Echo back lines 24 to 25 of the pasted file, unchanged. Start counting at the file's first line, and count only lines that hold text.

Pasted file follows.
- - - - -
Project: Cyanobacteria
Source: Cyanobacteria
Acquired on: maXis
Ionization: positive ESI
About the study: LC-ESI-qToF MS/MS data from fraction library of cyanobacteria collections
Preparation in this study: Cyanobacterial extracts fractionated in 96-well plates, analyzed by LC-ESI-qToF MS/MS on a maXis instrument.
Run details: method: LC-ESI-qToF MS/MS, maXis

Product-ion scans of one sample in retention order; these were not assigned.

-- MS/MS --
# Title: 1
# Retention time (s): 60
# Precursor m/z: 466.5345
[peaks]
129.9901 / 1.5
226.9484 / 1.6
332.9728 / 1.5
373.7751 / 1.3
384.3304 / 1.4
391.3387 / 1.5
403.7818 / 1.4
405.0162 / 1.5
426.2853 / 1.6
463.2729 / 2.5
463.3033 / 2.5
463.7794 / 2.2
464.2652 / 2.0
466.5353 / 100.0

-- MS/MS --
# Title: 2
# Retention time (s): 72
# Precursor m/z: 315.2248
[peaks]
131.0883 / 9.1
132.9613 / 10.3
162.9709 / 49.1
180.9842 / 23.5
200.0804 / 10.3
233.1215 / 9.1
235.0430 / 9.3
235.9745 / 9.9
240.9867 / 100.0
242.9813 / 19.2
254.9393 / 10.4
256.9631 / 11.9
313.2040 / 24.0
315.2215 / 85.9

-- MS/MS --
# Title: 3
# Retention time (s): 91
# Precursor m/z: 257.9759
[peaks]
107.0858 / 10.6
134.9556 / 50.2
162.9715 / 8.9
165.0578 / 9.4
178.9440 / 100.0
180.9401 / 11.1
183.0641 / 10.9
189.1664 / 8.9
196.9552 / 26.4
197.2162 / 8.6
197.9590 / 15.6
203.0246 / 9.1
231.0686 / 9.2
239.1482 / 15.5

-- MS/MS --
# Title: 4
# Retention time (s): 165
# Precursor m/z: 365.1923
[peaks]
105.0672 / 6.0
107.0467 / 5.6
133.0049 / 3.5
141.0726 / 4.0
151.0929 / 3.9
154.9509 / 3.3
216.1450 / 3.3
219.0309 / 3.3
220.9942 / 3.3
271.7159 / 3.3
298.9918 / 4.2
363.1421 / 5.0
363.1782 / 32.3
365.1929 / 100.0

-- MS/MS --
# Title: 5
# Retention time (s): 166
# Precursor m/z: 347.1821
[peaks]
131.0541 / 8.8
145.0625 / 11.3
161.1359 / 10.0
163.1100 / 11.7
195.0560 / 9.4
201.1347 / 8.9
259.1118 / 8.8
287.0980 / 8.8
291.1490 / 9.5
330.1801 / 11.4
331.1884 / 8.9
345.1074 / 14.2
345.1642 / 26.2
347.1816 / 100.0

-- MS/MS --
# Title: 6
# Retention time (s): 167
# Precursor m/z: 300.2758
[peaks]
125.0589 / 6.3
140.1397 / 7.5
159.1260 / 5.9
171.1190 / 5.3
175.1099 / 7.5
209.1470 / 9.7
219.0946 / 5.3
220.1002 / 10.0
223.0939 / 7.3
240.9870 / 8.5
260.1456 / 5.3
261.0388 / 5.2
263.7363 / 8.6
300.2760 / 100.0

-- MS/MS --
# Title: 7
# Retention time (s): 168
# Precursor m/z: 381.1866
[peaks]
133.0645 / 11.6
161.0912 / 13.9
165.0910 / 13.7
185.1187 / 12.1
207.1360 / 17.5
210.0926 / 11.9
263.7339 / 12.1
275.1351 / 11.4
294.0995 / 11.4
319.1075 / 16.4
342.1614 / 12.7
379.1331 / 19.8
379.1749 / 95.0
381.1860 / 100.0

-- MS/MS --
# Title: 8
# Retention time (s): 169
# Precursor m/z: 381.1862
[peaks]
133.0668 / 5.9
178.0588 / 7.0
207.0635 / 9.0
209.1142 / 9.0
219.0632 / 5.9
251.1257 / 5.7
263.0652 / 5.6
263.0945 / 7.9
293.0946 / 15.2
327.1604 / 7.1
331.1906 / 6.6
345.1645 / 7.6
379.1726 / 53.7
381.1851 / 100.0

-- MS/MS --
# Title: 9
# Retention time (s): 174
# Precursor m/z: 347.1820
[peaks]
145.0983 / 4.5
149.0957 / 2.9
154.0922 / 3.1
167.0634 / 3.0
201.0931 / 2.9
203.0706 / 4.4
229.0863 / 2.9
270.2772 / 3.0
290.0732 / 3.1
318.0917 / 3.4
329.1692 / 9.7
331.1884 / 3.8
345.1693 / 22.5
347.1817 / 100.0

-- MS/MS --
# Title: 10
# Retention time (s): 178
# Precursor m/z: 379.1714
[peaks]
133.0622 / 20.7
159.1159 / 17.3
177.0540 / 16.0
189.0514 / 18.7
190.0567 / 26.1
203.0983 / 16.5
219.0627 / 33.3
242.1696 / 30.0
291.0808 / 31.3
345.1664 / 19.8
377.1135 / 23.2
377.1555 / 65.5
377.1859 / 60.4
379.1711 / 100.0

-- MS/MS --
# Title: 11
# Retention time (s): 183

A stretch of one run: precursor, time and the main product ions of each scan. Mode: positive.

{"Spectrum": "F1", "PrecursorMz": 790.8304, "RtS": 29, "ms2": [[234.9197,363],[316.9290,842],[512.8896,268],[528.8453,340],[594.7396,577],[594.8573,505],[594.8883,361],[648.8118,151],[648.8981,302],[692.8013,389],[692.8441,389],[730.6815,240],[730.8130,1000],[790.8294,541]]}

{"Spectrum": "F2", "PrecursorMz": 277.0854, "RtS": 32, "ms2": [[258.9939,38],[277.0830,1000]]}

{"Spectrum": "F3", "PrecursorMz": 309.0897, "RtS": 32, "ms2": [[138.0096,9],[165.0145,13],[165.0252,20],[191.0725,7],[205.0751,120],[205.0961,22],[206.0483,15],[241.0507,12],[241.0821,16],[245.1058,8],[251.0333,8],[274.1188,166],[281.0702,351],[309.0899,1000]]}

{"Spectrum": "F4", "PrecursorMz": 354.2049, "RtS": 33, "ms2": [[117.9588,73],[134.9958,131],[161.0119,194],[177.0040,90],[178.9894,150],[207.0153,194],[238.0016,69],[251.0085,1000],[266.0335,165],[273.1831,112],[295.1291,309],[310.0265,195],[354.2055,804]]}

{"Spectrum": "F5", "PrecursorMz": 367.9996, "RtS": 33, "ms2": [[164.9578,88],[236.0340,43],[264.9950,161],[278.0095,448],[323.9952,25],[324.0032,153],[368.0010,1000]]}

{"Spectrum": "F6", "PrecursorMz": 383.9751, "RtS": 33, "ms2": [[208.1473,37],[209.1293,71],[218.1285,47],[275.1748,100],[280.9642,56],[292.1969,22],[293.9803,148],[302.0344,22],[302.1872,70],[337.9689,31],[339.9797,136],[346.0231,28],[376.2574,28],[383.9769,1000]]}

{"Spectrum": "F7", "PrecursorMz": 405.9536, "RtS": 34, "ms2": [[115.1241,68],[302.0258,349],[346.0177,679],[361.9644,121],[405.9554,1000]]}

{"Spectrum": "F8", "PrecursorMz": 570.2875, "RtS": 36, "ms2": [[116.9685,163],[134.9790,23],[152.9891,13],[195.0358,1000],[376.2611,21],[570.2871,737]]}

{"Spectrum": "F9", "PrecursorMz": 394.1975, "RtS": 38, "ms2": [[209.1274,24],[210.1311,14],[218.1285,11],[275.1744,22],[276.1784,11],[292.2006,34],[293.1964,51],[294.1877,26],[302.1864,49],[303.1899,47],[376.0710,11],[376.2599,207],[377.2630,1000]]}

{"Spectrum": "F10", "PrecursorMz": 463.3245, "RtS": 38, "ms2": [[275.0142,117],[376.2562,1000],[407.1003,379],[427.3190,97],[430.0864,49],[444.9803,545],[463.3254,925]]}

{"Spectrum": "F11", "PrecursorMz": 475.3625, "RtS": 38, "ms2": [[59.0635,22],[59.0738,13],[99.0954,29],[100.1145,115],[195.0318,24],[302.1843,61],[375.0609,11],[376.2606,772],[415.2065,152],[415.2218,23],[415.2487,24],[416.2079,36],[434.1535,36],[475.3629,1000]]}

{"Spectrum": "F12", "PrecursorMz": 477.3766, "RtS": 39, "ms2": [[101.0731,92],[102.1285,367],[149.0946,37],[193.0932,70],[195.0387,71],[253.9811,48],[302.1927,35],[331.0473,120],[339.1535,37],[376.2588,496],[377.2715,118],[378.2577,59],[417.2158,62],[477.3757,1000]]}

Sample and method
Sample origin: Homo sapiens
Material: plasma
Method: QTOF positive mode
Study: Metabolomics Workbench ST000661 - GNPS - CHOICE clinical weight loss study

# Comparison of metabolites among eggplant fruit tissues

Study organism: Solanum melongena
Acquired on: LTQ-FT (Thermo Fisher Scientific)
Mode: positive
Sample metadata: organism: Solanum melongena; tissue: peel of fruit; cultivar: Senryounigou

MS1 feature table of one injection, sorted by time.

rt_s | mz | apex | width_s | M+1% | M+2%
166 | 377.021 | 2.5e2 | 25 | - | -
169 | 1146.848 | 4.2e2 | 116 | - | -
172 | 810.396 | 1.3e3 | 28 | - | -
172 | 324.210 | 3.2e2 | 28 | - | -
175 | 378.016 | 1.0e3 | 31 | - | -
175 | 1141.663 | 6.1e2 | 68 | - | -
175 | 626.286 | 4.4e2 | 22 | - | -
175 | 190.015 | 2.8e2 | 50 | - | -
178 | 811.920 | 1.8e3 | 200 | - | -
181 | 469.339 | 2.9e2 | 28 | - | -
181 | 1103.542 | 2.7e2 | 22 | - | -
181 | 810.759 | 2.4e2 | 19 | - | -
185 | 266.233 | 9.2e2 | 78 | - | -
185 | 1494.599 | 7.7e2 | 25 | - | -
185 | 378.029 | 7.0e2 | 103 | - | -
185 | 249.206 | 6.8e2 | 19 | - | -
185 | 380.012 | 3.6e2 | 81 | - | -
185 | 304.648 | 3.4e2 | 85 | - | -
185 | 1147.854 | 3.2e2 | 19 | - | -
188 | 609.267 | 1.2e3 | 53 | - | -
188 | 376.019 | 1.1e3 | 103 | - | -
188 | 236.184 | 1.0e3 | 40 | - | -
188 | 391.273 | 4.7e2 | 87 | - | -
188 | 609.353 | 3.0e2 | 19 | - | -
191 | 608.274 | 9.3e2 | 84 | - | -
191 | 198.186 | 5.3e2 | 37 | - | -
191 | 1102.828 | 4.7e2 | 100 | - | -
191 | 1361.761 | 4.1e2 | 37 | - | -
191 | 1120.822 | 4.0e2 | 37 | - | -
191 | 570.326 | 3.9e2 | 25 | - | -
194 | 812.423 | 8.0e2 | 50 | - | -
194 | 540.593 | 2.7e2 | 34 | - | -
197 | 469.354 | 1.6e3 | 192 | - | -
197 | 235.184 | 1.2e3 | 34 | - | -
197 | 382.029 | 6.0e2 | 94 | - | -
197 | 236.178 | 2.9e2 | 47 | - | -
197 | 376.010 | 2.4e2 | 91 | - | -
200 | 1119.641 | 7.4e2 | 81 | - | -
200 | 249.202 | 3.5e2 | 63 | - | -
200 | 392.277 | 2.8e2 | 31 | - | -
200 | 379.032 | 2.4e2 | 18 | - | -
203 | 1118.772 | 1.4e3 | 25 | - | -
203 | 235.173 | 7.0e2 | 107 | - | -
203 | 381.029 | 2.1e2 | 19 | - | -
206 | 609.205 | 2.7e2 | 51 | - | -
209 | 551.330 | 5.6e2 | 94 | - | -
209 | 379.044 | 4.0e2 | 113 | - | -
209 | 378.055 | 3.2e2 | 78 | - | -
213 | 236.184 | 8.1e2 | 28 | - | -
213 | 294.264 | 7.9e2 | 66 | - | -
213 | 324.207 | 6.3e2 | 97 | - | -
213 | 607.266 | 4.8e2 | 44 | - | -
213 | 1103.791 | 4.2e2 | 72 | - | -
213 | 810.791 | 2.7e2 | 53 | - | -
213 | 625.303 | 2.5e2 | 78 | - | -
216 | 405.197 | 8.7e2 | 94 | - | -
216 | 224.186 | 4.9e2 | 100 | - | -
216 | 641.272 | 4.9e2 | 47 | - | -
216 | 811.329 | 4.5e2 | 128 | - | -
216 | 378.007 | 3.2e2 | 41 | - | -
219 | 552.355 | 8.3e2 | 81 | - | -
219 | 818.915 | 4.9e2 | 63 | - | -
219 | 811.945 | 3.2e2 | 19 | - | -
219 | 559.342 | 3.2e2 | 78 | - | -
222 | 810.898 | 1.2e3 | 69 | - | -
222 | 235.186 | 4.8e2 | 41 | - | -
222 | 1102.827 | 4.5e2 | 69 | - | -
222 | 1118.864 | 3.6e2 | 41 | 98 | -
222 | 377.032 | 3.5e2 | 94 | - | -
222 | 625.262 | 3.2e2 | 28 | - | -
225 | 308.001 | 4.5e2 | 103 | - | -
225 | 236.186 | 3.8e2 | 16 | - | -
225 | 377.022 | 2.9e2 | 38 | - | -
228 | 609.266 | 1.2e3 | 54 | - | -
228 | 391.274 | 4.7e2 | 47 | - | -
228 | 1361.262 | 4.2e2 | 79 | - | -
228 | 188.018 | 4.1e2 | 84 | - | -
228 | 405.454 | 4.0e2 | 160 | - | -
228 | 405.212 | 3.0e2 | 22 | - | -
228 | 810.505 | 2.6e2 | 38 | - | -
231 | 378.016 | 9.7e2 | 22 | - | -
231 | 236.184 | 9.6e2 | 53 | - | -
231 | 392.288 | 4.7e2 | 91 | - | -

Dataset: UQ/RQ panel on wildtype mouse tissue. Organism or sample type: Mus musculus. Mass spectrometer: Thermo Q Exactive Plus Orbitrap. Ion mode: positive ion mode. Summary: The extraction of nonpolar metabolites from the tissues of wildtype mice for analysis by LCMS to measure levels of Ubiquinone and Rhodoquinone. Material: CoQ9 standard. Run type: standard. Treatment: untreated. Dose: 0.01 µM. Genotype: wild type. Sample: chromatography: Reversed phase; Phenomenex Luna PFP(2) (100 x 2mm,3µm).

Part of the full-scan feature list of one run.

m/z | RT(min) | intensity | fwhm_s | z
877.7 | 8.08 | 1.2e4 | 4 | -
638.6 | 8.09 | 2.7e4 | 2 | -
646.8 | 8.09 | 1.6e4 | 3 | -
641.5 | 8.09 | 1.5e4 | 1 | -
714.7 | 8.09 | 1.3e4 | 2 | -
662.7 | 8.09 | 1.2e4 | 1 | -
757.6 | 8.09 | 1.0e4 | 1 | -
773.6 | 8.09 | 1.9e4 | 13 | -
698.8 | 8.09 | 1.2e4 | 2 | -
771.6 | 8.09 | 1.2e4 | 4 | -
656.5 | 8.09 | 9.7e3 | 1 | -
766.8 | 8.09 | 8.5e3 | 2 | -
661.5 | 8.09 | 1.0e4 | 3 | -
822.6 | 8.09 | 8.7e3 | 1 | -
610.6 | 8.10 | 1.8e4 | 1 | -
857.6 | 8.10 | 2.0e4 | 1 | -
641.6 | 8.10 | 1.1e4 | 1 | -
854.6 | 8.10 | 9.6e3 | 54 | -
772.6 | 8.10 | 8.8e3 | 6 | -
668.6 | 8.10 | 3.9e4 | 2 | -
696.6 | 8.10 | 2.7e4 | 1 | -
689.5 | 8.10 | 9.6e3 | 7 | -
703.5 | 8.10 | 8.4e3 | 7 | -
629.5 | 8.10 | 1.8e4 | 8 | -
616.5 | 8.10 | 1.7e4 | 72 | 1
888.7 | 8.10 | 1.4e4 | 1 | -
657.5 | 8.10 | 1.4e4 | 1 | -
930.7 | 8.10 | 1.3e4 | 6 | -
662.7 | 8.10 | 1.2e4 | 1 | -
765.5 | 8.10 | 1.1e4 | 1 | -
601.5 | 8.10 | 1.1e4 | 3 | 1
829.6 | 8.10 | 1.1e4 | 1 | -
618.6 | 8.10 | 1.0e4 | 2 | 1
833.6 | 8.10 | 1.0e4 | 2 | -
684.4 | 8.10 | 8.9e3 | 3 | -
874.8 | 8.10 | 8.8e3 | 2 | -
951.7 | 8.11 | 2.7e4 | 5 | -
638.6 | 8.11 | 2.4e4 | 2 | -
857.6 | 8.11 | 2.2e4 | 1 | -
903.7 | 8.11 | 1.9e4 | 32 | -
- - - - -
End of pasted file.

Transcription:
463.3033 / 2.5
463.7794 / 2.2